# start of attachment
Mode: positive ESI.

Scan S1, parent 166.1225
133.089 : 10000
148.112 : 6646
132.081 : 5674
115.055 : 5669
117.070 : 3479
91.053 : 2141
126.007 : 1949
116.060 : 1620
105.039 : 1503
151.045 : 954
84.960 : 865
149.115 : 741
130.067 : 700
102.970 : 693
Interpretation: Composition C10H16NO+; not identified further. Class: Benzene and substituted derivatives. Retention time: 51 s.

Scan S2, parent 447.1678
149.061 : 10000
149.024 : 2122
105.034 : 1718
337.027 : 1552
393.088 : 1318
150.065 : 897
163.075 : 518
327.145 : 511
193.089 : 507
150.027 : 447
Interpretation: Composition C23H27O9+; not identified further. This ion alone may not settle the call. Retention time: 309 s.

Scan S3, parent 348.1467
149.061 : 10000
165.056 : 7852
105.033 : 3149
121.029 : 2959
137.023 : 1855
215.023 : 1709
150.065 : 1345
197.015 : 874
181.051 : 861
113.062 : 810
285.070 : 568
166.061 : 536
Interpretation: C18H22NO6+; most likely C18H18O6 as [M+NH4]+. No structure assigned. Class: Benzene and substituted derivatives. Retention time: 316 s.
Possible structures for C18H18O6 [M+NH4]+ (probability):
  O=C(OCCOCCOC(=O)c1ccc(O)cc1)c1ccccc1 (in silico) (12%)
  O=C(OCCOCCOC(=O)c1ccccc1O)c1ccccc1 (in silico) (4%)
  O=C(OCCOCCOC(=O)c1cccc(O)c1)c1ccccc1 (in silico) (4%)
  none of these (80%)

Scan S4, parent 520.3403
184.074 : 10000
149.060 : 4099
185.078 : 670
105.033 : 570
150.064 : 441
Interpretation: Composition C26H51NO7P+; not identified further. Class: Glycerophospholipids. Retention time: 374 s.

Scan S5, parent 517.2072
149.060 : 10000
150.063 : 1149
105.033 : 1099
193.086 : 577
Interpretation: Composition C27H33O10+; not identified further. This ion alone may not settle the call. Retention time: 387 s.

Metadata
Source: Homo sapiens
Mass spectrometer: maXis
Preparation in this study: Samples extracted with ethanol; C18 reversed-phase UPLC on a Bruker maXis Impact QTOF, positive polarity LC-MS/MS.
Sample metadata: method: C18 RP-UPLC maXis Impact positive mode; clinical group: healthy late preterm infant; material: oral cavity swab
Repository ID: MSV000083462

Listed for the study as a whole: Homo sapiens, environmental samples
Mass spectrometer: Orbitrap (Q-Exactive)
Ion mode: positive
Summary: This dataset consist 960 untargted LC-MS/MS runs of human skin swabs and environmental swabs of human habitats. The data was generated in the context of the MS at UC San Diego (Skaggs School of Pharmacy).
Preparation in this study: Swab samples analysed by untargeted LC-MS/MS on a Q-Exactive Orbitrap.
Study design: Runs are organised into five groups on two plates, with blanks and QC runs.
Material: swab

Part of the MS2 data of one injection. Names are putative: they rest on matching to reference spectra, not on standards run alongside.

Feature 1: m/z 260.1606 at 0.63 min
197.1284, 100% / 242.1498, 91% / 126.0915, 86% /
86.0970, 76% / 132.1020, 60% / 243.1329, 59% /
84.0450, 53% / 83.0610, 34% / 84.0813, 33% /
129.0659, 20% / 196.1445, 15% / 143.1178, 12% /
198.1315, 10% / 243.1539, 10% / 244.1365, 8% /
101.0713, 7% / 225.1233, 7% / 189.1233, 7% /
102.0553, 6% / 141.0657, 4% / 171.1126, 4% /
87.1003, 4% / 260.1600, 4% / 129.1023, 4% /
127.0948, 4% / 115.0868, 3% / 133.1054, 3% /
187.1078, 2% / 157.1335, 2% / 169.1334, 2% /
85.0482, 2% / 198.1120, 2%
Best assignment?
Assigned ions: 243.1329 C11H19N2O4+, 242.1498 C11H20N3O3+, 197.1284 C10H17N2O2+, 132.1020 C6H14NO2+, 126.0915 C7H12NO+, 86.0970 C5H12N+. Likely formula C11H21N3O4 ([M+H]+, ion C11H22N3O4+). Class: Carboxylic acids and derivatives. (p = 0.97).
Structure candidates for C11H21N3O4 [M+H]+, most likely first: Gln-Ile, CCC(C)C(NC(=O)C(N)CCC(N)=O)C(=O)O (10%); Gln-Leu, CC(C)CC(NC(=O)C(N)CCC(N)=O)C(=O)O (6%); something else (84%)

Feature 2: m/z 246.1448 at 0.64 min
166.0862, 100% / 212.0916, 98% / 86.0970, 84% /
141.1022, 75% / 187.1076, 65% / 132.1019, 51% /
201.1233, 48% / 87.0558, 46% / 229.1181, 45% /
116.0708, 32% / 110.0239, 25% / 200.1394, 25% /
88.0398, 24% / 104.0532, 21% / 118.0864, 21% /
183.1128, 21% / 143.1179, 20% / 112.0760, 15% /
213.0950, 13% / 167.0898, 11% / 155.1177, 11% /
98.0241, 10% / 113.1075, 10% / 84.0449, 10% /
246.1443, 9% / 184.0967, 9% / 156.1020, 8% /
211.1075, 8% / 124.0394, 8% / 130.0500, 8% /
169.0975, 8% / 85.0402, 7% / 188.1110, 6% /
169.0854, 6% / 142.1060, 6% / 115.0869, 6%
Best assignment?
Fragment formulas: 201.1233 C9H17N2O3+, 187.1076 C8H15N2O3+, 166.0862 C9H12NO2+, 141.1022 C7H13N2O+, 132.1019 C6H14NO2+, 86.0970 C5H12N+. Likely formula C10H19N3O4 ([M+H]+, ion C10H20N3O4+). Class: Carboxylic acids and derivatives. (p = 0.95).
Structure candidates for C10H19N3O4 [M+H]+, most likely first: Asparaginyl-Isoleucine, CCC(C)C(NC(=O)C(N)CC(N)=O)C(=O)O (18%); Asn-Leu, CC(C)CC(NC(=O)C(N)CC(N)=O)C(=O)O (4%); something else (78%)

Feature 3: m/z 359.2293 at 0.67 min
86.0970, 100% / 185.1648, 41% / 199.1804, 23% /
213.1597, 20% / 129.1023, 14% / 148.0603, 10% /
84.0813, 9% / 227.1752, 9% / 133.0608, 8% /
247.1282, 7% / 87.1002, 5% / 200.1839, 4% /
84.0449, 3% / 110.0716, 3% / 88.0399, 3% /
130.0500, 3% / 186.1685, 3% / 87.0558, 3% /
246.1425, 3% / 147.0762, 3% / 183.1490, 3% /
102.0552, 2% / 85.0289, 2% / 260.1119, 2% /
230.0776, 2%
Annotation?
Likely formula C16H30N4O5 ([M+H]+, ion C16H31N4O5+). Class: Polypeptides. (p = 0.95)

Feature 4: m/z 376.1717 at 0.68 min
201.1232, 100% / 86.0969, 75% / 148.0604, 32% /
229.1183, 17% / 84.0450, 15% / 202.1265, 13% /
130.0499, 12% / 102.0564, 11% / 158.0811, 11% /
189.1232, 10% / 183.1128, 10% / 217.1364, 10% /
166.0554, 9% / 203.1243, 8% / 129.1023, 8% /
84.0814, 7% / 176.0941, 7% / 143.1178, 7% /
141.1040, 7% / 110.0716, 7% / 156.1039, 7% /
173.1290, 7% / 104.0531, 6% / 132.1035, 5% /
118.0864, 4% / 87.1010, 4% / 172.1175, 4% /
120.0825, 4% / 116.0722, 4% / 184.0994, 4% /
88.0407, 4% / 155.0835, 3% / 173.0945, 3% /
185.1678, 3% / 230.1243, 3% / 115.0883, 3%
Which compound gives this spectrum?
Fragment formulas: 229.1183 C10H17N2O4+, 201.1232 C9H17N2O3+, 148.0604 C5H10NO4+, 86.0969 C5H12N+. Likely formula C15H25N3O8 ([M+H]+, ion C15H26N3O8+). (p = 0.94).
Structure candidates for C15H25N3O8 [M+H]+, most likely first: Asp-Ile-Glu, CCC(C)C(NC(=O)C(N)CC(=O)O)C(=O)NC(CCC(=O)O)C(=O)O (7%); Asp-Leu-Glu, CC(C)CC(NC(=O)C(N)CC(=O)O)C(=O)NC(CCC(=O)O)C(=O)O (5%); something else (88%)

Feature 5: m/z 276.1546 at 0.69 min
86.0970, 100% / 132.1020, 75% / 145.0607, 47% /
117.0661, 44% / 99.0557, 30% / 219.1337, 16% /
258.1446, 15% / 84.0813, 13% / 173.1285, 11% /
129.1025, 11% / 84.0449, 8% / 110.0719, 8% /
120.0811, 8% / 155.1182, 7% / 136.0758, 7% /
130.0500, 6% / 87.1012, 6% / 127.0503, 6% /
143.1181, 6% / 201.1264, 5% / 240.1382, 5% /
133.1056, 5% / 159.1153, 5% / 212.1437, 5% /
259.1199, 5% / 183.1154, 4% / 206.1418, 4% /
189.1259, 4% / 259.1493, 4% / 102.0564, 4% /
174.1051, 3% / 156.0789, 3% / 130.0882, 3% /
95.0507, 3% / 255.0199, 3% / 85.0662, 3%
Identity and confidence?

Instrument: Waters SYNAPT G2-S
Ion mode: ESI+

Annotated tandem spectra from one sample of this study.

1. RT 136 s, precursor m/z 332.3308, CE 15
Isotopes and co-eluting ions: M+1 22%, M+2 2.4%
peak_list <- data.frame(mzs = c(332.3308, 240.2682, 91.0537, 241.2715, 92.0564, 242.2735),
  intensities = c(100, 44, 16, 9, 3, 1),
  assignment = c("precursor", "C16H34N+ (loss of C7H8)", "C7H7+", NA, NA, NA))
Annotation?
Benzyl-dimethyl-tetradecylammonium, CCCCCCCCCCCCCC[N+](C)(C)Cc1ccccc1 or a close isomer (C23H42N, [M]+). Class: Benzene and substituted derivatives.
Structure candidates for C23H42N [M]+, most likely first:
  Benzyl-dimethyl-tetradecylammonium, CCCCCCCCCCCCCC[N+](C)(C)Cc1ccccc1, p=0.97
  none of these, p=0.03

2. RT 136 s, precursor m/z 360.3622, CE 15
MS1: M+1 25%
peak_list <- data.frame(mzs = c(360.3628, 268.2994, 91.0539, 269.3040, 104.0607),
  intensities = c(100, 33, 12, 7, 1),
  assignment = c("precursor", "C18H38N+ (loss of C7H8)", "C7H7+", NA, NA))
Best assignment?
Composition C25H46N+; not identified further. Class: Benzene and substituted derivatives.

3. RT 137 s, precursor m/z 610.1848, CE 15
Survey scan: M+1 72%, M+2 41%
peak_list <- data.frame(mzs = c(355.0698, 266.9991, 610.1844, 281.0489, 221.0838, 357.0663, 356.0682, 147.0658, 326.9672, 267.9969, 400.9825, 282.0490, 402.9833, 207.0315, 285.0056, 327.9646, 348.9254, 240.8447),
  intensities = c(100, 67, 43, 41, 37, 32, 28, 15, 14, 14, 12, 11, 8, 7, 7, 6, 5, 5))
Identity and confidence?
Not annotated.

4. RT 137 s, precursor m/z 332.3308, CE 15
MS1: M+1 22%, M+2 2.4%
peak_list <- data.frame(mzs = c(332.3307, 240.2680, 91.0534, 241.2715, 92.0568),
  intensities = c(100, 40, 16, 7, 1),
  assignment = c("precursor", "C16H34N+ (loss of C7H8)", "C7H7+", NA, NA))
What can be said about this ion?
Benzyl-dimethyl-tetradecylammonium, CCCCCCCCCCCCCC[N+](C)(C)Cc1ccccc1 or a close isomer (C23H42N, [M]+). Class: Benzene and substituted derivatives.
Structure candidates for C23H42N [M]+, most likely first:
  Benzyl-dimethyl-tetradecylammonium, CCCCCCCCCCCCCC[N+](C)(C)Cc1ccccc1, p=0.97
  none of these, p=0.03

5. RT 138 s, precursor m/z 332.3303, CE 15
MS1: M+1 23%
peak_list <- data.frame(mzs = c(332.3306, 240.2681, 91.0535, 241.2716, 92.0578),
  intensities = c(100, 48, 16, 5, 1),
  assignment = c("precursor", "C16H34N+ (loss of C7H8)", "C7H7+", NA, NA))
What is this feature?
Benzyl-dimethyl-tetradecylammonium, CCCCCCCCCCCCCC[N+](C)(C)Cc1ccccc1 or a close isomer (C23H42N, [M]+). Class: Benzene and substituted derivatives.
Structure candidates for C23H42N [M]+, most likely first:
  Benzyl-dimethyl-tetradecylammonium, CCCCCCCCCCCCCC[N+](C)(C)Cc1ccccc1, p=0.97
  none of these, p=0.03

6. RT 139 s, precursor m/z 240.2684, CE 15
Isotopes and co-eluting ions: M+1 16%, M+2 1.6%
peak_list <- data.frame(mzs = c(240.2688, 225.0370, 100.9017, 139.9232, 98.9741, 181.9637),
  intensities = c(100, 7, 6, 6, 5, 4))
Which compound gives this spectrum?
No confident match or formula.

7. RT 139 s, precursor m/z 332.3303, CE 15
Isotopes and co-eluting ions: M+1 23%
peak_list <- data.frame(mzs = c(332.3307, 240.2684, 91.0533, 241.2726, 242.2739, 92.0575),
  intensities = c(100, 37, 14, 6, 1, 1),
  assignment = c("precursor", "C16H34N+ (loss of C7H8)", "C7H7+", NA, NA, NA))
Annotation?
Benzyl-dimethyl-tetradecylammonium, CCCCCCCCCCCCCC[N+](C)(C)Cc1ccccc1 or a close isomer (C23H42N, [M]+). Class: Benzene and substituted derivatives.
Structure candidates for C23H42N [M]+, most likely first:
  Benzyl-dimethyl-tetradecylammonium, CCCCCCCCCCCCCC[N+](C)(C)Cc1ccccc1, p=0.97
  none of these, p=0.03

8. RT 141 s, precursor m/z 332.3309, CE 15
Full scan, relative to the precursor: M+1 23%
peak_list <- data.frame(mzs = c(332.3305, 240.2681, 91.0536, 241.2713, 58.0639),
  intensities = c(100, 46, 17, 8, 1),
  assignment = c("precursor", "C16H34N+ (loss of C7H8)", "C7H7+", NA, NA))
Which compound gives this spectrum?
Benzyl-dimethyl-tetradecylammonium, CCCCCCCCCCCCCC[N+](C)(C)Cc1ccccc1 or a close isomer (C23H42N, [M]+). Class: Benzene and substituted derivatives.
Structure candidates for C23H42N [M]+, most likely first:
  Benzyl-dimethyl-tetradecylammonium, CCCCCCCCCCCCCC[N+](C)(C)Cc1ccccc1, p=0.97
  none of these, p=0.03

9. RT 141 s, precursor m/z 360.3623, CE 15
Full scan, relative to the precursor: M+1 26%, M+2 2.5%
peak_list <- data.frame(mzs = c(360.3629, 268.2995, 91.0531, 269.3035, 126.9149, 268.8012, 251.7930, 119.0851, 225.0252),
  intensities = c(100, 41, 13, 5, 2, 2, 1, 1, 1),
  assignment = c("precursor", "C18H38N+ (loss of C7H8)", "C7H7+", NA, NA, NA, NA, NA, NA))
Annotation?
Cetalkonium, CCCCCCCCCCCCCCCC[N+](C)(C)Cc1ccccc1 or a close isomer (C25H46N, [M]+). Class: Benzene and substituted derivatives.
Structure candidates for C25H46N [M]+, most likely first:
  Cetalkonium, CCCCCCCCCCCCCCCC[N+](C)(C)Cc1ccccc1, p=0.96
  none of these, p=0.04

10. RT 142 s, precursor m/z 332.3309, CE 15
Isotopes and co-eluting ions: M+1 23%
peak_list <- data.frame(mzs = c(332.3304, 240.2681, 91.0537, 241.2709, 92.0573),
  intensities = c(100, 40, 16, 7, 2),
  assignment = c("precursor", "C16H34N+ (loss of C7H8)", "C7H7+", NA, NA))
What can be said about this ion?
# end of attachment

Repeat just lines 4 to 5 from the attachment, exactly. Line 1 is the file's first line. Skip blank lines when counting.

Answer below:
148.112 : 6646
132.081 : 5674